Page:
I work at an institution where it can be easy to believe that we live in a post-racist society.
I work at an institution where administrators truly work hard to build bridges across the drawn battle lines of difference, where individual employees work hard to ensure that every student feels welcome regardless of skin color, where we often the idea of one campus community.
I work at the institution that overwhelmingly supported Michael Sam as a phenomenally brave black gay man.
As a white administrator, it is easy to believe the pain, horror, injustice, tyranny of white supremacy and racism are nestled safely in the past, a bullet point buried in the textbook of history. It is easy to believe that living in the present provides distance and safety from their evil reign.
It is easy to be complacent as a white administrator in a white environment in the middle of a predominantly white state.
I work at an institution two hours from the street where Mike Brown was shot and killed.
I work at an institution two hours from the street where Mike Brown’s body lay in full view for hours.
The tragedy of Mike Brown’s death and the ensuing howls of pain and cries of justice have a direct impact on the lives of many students, faculty and staff at the University of Missouri. This tragedy drives home the fact that white supremacy based on racism is alive and well, and the events of the past months must act as a wake-up call to white student affairs administrators across the country.
It is not enough to recognize we are privileged. It is not enough to be able to discuss critical race theory and understand on an intellectual level how our students experience difference. As white people, these ideas are easy to discuss intellectually, safe as we are in our bubble of privilege, tucked away from the day to day reality of negotiating a black identity in an overwhelmingly white environment.
For all intents and purposes, I walk around my campus a straight white male, my gay identity notwithstanding, benefiting from multiple systems of privilege I inherited and did little to earn. Yes I work hard, and yes I’m decently intelligent, but that doesn’t mean my life is more valuable than the lives of Black human beings, Hispanic human beings, Muslim human beings, Asian human beings, or any other human beings who do not benefit from the privileges I inherited but do not inherently deserve.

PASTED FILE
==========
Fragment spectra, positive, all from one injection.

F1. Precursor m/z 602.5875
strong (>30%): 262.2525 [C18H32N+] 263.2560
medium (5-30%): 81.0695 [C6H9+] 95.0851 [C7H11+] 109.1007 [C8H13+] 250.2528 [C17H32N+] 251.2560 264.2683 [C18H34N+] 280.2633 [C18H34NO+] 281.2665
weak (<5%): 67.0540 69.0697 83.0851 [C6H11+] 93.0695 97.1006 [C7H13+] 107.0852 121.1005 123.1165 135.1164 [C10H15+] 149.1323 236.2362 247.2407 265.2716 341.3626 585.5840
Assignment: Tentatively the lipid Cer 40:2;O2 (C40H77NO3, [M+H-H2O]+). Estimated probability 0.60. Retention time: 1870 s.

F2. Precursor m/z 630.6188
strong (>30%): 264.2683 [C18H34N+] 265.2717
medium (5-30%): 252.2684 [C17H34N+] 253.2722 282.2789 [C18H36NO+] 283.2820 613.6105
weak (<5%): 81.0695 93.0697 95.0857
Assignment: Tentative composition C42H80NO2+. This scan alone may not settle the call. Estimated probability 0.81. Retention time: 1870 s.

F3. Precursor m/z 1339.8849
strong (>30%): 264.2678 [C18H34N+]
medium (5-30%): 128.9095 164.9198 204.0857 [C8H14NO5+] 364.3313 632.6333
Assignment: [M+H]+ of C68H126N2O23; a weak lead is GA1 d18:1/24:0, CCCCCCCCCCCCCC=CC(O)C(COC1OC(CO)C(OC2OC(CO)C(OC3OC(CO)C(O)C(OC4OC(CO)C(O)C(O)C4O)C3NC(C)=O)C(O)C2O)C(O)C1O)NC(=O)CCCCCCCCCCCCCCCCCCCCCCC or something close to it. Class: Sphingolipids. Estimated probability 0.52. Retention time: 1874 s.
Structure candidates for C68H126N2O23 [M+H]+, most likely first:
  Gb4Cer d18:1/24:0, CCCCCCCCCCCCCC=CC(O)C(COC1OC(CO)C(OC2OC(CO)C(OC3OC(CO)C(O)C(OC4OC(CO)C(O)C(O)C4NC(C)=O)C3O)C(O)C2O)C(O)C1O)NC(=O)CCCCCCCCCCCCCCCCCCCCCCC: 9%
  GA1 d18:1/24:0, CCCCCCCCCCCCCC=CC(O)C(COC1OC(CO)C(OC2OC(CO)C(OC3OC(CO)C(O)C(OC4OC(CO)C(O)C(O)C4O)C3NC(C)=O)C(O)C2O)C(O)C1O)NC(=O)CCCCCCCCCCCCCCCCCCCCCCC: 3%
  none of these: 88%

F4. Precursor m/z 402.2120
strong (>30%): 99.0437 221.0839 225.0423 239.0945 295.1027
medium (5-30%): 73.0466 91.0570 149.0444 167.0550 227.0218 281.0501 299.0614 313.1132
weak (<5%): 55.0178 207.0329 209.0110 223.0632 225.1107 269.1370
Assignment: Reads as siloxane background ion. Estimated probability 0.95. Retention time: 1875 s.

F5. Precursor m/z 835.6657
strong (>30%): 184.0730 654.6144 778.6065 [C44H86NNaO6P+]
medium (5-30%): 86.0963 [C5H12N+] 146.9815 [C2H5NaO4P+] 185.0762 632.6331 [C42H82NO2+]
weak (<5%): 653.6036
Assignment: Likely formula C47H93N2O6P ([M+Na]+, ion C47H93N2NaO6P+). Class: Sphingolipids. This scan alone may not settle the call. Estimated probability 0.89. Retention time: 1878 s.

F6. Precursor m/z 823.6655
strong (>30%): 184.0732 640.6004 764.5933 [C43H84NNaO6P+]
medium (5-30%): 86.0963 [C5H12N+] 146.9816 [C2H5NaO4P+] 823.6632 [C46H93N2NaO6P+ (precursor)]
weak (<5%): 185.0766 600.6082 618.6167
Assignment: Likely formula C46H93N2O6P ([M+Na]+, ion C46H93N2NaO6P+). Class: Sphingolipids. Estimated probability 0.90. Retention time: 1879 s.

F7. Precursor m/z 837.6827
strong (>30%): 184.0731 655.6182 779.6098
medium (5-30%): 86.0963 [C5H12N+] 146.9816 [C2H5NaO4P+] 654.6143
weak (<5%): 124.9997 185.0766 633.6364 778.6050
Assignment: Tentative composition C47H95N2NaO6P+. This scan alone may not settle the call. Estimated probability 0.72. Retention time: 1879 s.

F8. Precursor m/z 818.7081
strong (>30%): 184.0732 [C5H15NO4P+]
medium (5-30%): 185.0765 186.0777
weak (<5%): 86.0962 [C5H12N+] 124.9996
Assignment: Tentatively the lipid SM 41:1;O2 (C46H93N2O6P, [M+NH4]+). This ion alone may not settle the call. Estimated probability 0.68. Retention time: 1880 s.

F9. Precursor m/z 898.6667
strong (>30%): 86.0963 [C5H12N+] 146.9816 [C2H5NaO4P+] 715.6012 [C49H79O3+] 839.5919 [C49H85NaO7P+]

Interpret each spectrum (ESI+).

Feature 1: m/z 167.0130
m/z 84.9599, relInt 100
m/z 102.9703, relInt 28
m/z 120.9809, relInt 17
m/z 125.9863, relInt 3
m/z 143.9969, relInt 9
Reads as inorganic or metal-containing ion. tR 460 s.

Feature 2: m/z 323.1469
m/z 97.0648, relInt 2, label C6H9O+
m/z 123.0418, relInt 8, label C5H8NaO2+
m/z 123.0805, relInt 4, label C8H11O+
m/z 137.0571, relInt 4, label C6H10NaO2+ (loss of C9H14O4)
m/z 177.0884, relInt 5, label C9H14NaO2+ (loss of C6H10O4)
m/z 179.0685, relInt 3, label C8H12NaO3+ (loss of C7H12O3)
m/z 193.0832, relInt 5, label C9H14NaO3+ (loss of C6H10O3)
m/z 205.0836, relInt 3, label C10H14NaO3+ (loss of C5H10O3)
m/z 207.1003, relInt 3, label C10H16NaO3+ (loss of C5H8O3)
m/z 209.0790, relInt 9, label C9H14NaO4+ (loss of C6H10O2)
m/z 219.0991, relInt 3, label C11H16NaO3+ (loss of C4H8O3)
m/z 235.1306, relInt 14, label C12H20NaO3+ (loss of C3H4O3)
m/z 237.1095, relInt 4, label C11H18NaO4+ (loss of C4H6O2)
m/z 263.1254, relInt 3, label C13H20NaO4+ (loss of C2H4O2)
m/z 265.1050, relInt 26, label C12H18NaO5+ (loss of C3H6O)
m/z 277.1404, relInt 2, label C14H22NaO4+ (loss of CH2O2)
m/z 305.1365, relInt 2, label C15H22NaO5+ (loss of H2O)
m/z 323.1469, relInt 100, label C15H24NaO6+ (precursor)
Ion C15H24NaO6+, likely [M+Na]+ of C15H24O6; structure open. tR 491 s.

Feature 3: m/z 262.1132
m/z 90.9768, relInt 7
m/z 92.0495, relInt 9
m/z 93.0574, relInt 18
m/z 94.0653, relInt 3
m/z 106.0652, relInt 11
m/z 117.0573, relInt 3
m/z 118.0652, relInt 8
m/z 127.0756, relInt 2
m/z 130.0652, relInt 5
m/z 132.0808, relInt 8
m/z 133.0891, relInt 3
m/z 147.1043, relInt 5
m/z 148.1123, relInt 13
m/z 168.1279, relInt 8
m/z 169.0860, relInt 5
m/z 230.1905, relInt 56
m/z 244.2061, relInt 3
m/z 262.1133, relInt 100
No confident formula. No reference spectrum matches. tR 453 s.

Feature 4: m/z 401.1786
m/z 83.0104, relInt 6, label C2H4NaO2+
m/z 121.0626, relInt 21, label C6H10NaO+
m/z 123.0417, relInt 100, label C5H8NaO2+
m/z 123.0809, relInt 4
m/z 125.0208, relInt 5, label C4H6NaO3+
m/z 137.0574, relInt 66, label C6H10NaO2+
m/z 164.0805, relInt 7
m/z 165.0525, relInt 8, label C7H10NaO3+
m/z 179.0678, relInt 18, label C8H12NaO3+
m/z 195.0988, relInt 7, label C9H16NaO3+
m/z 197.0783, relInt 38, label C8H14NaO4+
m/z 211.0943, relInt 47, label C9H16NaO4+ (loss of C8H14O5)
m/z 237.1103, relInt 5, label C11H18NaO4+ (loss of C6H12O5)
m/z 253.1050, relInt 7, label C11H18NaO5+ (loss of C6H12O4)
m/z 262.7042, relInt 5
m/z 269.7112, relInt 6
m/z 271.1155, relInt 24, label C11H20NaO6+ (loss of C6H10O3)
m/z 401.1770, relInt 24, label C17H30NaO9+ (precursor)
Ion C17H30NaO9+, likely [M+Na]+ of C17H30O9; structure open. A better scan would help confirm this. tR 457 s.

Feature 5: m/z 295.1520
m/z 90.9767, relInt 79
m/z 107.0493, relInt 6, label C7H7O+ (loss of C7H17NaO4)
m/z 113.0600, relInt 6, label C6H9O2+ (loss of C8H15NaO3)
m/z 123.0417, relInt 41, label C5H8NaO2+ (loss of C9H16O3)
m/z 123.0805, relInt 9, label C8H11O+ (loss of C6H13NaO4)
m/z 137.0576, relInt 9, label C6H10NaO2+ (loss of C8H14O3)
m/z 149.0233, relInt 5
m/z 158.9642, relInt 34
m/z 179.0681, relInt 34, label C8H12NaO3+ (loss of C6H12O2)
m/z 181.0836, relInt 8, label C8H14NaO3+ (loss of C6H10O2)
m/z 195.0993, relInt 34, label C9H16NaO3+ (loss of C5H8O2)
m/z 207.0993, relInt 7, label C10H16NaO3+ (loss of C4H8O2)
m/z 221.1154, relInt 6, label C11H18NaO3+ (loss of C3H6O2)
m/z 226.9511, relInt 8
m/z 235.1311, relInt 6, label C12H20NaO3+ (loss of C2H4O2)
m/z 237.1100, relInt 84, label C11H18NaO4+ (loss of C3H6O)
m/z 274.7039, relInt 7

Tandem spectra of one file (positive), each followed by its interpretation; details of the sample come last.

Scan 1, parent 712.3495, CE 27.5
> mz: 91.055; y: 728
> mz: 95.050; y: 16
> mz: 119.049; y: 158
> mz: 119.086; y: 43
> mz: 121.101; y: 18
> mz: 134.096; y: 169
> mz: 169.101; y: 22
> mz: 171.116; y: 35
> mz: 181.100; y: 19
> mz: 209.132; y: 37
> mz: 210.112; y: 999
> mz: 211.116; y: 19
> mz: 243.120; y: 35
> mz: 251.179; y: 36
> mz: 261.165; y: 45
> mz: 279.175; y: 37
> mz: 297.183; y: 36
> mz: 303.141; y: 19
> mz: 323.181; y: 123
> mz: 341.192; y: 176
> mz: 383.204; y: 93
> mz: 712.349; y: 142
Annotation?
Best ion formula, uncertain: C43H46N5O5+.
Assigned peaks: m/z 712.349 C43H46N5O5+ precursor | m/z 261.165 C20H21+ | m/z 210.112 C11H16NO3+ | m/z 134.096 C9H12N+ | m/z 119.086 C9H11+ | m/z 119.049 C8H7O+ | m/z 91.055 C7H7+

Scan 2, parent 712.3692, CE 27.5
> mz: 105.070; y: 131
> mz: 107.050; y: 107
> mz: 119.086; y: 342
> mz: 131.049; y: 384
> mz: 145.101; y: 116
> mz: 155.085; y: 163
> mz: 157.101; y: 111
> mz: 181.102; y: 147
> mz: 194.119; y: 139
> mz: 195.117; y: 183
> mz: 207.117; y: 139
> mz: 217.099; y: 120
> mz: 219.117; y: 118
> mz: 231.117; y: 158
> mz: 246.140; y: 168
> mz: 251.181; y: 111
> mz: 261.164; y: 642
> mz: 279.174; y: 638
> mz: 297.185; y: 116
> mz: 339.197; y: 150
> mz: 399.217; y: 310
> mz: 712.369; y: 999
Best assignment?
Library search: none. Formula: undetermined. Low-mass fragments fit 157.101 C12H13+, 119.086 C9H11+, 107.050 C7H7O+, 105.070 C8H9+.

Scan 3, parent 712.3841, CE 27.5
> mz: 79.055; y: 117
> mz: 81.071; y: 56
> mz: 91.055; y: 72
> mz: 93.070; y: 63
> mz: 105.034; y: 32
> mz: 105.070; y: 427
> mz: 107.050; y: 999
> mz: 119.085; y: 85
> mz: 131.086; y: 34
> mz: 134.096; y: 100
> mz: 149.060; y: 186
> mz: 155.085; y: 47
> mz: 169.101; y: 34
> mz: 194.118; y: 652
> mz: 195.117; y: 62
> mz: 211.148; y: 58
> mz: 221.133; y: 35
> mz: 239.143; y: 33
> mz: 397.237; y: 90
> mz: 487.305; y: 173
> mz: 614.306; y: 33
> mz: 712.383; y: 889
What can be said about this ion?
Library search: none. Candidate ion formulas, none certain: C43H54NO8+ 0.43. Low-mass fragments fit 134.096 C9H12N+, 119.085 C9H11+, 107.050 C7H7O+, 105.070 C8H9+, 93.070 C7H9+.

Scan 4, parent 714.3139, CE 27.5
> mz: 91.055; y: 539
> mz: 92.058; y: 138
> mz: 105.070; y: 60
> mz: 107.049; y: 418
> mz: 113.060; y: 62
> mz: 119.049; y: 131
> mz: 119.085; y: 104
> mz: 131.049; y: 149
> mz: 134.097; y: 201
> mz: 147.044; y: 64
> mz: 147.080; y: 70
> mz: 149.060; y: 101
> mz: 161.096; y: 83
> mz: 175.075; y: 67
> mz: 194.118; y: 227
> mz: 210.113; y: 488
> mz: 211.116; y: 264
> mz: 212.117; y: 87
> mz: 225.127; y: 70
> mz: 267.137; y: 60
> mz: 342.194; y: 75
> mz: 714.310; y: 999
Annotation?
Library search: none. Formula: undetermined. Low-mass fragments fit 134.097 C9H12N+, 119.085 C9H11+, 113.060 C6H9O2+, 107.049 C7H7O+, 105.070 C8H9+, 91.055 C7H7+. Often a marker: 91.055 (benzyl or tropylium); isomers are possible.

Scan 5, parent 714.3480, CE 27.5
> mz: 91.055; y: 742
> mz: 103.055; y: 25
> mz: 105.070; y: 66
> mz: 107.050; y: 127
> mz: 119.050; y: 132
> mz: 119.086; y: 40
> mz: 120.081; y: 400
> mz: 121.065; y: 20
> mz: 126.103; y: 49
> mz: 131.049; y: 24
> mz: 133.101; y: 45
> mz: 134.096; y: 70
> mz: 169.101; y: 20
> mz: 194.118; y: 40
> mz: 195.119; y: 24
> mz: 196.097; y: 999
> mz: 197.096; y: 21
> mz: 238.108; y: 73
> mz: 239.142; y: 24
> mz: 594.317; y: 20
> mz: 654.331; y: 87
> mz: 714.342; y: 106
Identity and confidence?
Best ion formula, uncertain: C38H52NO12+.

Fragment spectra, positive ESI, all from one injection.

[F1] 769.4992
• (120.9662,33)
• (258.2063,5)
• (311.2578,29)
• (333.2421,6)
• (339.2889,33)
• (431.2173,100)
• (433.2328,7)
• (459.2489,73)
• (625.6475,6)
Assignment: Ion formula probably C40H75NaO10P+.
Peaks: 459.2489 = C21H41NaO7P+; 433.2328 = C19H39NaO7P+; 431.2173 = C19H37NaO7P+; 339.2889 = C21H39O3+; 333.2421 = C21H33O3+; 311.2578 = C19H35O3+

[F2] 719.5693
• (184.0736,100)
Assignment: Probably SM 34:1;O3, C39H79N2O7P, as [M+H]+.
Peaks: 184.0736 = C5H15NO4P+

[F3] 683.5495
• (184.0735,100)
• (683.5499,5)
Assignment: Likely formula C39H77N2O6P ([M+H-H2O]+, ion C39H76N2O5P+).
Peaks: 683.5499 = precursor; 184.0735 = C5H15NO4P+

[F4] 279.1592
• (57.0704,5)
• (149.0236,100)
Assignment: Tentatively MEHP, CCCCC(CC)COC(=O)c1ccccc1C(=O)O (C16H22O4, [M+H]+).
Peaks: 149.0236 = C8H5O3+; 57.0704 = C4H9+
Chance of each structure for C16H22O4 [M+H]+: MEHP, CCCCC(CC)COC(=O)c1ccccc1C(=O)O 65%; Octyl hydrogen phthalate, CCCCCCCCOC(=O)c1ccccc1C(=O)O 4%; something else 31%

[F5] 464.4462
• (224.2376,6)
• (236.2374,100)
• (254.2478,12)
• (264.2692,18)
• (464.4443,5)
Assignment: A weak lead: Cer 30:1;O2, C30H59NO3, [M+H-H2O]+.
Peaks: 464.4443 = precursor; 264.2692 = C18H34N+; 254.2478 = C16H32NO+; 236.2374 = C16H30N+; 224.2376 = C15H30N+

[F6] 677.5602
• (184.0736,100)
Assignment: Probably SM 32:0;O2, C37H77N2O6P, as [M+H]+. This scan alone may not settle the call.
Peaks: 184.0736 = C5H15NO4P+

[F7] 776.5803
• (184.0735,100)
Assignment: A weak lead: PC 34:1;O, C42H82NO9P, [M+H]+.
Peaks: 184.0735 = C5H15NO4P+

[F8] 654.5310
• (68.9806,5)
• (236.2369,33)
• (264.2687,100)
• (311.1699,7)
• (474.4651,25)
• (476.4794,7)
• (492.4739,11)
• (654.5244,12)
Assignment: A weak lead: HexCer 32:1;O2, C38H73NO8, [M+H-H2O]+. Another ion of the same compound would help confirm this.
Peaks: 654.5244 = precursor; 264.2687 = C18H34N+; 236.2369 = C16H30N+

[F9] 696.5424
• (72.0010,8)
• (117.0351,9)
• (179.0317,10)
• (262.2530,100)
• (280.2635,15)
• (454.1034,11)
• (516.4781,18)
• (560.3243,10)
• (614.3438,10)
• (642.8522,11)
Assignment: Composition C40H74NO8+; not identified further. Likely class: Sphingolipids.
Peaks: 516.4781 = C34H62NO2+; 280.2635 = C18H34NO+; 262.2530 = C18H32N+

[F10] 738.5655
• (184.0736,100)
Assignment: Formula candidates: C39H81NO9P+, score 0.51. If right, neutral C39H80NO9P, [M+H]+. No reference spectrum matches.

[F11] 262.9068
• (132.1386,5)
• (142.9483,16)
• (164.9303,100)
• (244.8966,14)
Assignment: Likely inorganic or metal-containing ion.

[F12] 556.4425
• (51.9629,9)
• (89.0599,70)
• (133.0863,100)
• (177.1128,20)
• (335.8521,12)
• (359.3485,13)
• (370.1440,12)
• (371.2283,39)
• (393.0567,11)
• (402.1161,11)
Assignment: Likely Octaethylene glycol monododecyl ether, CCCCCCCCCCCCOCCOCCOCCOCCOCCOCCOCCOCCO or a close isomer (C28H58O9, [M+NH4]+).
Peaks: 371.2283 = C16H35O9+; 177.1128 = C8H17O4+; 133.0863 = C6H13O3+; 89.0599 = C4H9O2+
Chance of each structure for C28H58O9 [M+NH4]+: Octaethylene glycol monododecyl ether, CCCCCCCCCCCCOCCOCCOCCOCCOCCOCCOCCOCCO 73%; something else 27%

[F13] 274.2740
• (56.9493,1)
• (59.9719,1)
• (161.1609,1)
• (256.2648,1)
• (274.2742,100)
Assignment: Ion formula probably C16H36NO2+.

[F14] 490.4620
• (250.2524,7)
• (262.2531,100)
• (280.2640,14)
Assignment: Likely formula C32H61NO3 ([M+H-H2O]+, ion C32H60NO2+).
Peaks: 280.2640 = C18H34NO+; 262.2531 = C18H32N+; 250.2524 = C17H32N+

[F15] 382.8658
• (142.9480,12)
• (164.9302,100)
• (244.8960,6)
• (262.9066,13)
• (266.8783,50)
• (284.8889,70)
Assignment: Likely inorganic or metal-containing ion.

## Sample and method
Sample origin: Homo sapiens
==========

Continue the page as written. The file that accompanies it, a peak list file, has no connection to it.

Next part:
Mike Brown did not deserve to die. Mike Brown deserved so much better than what he got from a cruel society set up to disenfranchise him.
Black students on campuses across this country deserve our support, and it is not enough for white administrators to understand their experiences on an intellectual level. We must be in the trenches in this fight, engaging in meaningful conversation, attempting to understand what is impossible to fully experience ourselves.
We must recognize that we too are products of a racist society, and that we have a stake in dismantling white privilege.
We must acknowledge our own biases.
We must listen to black students and peers who cry for justice, and work to understand their experiences empathetically, not just intellectually.
This conversation and the events unfolding in Ferguson and across the country are about so much more than Mike Brown’s death. It’s about dismantling an unjust system based on the constructed idea of race that continues to disenfranchise millions of people.
For white student affairs educators, complacency is no longer an option. We must listen to the voices Black human beings who cry for justice, and recognize those cries as evidence of a society gone horribly wrong. We must listen, and add our voices to those crying for change.
> BONUS <
Podcast With Brian MacDonald on New Student Orientation & Family Programs